LLC Change of Law

 Debbi Conrad, WRA senior attorney and director of legal affairs  |    October 31, 2022

On April 15, 2022, Gov. Tony Evers signed a new limited liability companies (LLC) law that applies to new LLCs formed on or after January 1, 2023, the effective date of the new law.

Existing LLCs have a choice to make regarding the application of the new LLC law.

  1. Existing LLCs may opt in to the new LLC law prior to the January 1, 2023, effective date by filing a Statement of Applicability, found at, with the Wisconsin Department of Financial Institutions (DFI).
  2. Alternatively, existing LLCs may also opt out of the new LLC law prior to the January 1, 2023, effective date and continue to be subject to the prior law by filing a Statement of Nonapplicability, found at
  3. If LLC members do nothing, the new law will apply. 

The applicability and nonapplicability forms are fillable online, but they need to be printed, signed and mailed to DFI. There is no filing fee.

Obviously, the best thing for real estate licensees and others who have LLCs is to consult with their attorney as to which choice they should make. Issues that may need to be discussed, depending upon the size and management style of the LLC, are operating agreements, apparent authority, fiduciary duties and management.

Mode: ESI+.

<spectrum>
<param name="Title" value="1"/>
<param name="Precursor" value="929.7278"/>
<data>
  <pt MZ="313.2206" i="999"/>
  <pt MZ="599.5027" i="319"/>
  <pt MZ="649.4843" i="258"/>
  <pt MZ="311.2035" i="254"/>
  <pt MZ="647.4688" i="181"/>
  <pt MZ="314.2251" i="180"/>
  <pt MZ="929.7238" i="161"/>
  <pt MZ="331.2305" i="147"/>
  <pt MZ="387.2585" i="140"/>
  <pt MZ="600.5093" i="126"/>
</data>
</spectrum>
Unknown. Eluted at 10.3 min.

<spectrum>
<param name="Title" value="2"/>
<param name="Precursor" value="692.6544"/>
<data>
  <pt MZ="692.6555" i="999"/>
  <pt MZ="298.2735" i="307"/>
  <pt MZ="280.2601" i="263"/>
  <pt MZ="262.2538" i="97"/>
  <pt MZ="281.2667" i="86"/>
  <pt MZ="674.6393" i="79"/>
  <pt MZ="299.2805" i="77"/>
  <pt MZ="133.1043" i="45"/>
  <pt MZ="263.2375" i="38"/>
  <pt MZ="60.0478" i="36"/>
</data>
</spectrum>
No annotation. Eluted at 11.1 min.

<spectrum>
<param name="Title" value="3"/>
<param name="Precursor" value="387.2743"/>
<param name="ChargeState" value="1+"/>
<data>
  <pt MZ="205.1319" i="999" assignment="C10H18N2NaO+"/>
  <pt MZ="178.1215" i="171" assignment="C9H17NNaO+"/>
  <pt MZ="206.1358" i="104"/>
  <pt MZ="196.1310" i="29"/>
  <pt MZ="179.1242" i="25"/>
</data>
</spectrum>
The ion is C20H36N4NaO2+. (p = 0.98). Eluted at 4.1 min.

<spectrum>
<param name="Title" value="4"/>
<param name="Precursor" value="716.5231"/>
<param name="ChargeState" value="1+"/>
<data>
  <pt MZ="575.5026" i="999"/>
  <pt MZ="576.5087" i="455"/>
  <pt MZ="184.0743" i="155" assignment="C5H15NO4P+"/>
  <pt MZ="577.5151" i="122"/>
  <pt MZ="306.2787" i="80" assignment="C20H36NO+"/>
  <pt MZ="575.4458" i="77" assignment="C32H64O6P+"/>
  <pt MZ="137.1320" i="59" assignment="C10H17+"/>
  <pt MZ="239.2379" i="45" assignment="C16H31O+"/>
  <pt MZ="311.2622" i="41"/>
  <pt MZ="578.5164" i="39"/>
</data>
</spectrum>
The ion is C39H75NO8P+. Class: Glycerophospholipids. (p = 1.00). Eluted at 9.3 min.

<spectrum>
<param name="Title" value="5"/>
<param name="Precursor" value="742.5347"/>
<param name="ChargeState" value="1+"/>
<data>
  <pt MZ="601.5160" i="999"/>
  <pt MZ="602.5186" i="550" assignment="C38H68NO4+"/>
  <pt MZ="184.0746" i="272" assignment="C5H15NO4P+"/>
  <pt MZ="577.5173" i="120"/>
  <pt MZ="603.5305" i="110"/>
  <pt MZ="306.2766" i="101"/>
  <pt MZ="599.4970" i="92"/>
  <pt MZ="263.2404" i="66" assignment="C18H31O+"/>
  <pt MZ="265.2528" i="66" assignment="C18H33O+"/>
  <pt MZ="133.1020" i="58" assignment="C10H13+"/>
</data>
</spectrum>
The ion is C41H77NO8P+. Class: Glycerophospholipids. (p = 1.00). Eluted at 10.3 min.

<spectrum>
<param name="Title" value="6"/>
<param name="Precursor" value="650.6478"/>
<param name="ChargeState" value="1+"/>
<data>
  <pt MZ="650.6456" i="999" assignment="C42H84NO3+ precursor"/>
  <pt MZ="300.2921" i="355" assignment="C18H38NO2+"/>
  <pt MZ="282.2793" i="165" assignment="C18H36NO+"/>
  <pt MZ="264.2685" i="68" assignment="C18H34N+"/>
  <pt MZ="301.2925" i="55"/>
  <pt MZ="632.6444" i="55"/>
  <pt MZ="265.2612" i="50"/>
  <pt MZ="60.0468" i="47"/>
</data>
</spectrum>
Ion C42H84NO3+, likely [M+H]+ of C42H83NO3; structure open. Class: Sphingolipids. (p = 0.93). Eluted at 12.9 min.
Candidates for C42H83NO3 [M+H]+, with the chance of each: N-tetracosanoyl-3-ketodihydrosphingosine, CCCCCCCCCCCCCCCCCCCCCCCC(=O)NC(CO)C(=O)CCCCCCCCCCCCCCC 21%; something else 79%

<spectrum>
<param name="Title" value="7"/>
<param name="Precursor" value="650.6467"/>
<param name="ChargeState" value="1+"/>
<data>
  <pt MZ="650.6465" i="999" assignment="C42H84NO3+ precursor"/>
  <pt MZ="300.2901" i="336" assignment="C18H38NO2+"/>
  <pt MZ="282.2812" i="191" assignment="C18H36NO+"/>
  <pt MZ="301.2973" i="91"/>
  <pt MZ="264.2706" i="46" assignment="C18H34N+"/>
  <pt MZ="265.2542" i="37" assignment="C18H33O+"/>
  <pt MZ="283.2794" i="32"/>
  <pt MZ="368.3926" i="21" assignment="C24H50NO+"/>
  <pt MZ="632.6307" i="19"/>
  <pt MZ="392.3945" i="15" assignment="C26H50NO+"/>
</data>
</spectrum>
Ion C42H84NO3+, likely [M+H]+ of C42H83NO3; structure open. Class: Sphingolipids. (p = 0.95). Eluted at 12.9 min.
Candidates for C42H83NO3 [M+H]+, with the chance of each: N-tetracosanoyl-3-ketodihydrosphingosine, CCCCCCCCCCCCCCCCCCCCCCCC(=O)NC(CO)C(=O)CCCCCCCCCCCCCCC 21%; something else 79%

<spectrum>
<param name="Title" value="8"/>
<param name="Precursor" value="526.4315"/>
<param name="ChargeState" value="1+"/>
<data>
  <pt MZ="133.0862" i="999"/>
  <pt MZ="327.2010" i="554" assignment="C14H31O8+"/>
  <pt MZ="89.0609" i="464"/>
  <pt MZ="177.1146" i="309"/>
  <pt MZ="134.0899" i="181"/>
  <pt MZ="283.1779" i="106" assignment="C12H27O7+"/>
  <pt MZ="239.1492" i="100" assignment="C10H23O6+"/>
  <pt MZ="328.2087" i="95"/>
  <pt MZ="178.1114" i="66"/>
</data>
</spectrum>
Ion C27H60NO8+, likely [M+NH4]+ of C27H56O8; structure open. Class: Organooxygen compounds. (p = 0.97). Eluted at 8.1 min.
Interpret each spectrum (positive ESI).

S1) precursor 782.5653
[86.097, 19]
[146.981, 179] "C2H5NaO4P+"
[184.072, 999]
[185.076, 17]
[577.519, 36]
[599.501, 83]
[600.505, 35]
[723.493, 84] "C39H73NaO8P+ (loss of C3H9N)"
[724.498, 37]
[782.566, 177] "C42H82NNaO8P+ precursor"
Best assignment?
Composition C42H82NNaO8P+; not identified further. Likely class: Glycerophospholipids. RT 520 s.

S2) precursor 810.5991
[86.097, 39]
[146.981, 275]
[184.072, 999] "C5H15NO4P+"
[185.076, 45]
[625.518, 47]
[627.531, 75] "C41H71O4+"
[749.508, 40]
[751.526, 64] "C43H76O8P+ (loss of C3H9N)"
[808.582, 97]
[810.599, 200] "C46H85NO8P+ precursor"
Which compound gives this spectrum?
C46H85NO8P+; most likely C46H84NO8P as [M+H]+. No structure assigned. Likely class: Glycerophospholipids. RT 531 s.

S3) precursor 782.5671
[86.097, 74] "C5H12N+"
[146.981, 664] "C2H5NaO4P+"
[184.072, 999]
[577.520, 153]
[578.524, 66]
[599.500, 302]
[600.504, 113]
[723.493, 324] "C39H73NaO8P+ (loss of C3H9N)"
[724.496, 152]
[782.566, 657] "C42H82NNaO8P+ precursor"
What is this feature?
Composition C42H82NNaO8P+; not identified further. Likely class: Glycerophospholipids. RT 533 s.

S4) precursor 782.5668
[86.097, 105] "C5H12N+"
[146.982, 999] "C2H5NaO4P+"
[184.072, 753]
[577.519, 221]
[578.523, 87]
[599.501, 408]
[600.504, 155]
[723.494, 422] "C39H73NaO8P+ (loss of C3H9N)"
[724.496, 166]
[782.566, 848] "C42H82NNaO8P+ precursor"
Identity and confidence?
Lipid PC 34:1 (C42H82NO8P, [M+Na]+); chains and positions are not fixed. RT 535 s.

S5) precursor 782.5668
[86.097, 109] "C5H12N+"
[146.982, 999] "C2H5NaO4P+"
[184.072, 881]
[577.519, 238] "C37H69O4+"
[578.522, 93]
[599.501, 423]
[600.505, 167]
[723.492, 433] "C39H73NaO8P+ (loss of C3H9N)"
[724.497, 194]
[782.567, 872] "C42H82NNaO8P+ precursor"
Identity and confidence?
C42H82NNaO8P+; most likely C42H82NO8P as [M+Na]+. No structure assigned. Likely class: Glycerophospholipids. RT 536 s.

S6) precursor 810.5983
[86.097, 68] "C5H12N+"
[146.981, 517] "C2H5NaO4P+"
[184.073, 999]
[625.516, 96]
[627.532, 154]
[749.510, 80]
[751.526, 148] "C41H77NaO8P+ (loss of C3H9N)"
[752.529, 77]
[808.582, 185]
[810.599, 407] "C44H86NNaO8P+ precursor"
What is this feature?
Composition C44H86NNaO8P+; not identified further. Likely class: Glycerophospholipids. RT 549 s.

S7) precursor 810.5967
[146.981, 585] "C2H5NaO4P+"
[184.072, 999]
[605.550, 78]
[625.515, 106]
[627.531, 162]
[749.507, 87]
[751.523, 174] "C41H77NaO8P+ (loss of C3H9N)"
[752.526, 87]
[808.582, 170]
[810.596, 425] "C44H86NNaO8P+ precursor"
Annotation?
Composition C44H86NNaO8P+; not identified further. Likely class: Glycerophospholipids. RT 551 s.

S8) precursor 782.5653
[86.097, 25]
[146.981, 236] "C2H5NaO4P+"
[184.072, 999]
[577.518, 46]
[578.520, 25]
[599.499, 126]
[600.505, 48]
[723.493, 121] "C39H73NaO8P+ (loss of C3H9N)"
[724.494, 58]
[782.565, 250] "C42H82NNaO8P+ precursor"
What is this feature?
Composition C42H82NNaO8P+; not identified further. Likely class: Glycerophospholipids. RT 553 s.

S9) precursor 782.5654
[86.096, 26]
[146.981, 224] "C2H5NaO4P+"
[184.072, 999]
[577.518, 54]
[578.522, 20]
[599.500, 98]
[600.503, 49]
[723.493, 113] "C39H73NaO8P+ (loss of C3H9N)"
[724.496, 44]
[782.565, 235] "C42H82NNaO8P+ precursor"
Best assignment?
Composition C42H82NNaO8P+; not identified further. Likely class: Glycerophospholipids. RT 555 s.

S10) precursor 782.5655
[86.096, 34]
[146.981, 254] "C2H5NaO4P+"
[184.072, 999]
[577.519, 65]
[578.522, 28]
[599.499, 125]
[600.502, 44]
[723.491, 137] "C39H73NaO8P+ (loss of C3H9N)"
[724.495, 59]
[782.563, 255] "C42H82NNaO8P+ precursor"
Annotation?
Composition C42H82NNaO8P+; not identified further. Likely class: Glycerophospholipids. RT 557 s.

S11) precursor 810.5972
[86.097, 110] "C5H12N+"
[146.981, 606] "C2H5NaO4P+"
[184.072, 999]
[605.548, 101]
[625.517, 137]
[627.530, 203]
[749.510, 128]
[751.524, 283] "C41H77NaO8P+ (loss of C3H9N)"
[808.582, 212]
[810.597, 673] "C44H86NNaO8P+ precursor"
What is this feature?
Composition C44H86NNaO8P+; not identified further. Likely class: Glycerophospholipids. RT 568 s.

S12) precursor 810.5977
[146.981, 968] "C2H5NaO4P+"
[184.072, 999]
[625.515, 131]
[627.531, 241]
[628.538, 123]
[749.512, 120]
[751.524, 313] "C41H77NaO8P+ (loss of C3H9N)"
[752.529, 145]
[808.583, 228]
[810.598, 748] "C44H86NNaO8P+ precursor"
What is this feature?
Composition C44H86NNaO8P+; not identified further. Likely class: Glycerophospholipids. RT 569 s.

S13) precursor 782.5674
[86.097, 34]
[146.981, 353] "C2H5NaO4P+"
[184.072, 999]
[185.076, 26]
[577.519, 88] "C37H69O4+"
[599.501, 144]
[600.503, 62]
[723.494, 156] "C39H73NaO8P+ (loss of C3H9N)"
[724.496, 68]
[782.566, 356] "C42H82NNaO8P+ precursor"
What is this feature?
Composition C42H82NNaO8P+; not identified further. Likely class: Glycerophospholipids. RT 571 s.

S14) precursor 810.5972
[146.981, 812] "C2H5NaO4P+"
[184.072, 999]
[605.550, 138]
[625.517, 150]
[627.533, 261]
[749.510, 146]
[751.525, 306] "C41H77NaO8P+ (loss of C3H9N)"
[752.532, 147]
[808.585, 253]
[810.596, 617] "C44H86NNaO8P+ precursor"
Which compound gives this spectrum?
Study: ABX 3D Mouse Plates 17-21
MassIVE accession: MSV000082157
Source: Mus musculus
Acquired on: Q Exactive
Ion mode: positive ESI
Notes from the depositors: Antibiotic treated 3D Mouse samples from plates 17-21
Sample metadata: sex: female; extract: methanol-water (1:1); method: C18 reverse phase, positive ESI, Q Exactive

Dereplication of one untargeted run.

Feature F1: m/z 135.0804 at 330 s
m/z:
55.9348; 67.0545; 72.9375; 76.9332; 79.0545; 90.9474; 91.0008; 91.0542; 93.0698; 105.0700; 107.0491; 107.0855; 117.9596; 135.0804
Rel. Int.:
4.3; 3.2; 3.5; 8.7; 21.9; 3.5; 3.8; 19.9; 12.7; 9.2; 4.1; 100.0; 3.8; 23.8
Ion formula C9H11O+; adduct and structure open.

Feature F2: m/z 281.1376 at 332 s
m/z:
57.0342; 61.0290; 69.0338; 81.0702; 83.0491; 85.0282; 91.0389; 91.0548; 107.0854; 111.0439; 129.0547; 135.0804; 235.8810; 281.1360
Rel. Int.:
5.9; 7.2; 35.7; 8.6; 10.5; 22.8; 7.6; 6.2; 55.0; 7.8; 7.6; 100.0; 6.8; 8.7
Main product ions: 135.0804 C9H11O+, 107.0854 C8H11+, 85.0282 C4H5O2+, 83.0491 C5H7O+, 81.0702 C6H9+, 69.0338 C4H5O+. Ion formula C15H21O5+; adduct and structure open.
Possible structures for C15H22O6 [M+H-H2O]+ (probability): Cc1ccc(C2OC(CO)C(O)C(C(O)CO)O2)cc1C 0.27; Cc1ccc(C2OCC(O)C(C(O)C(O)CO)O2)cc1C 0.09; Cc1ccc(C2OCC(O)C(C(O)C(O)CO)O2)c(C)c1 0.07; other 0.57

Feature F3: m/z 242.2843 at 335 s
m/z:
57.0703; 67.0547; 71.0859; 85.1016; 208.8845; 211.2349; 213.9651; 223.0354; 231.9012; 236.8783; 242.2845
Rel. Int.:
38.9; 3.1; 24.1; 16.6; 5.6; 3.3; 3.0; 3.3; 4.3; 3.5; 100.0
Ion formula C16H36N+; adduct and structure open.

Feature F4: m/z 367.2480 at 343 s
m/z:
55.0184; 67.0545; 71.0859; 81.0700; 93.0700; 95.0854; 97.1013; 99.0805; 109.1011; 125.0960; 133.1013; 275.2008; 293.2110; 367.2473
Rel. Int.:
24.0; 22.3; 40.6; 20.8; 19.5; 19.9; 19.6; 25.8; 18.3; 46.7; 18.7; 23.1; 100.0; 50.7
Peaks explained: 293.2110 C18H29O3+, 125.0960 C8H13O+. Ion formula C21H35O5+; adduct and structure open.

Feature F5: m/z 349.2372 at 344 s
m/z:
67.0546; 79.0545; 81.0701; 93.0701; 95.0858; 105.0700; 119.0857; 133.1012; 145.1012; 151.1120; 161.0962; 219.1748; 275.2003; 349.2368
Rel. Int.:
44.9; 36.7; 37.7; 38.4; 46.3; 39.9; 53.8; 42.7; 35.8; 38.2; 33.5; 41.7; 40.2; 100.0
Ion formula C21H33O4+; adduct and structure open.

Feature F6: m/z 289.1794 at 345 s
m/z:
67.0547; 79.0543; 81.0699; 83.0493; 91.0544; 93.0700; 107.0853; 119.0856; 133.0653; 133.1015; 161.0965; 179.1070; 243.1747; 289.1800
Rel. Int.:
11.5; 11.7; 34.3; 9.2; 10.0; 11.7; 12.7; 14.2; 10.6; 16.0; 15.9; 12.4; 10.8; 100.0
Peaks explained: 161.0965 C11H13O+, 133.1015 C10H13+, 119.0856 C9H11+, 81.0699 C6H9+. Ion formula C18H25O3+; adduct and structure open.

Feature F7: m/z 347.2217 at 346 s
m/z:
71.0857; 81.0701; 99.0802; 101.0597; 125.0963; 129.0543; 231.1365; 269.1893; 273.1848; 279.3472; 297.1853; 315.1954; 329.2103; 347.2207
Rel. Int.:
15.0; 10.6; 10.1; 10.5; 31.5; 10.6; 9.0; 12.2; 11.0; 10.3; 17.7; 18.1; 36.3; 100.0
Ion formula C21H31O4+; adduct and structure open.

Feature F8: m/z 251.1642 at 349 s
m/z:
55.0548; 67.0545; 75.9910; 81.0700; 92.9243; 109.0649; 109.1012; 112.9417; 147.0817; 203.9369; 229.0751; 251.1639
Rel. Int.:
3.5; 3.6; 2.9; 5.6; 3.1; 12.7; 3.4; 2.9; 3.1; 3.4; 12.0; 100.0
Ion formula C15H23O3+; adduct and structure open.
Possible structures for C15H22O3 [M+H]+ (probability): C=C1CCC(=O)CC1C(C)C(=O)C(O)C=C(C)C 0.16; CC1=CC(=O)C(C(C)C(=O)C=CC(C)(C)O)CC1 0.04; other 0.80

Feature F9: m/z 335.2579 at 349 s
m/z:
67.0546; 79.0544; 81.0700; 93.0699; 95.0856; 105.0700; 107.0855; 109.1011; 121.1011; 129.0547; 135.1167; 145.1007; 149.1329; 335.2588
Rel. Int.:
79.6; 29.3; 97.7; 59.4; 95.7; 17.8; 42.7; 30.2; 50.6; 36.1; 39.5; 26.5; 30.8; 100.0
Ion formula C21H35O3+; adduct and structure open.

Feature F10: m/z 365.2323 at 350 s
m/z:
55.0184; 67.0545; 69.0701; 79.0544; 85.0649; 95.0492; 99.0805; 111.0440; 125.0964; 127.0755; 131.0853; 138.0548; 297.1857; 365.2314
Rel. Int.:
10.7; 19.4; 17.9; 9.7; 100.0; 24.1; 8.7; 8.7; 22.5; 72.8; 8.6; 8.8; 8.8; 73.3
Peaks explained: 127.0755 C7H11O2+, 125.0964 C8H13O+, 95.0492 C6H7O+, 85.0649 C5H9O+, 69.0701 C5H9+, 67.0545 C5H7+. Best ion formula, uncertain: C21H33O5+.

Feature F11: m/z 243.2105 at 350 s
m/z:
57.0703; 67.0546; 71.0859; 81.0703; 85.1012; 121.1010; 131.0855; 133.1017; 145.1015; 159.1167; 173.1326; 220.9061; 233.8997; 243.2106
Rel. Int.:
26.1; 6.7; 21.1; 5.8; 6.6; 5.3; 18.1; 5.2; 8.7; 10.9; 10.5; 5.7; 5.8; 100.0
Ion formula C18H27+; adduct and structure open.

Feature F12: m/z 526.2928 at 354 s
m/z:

LLC members may want to consider that several attorneys in this field have observed that for single-member LLCs, whether they are governed by the new law or the old law, should hold few consequences since there is only the one member. If they do nothing, they will be under the new law.

For existing LLCs with no written operating agreement, the old law provides the rules by which the LLC must operate, while under the new law, courts are empowered and required to create an operating agreement on behalf of the LLC members based on the LLC members’ course of actions. For LLCs with written operating agreements, the choice is a bit more complicated — they should confer with legal counsel.

Also note that an LLC that files a Statement of Nonapplicability may later decide to be subject to the new version of the law by filing a Statement of Applicability with the DFI. Statements of Applicability, however, are not revocable, so filing a Statement of Applicability is a final decision. Filing a Statement of Nonapplicability is not.

The LLC law is found in Wis. Stat. Chapter 183, which has been entirely rewritten. The new LLC law is found at and the provision regarding applicability is found in § 183.0110 at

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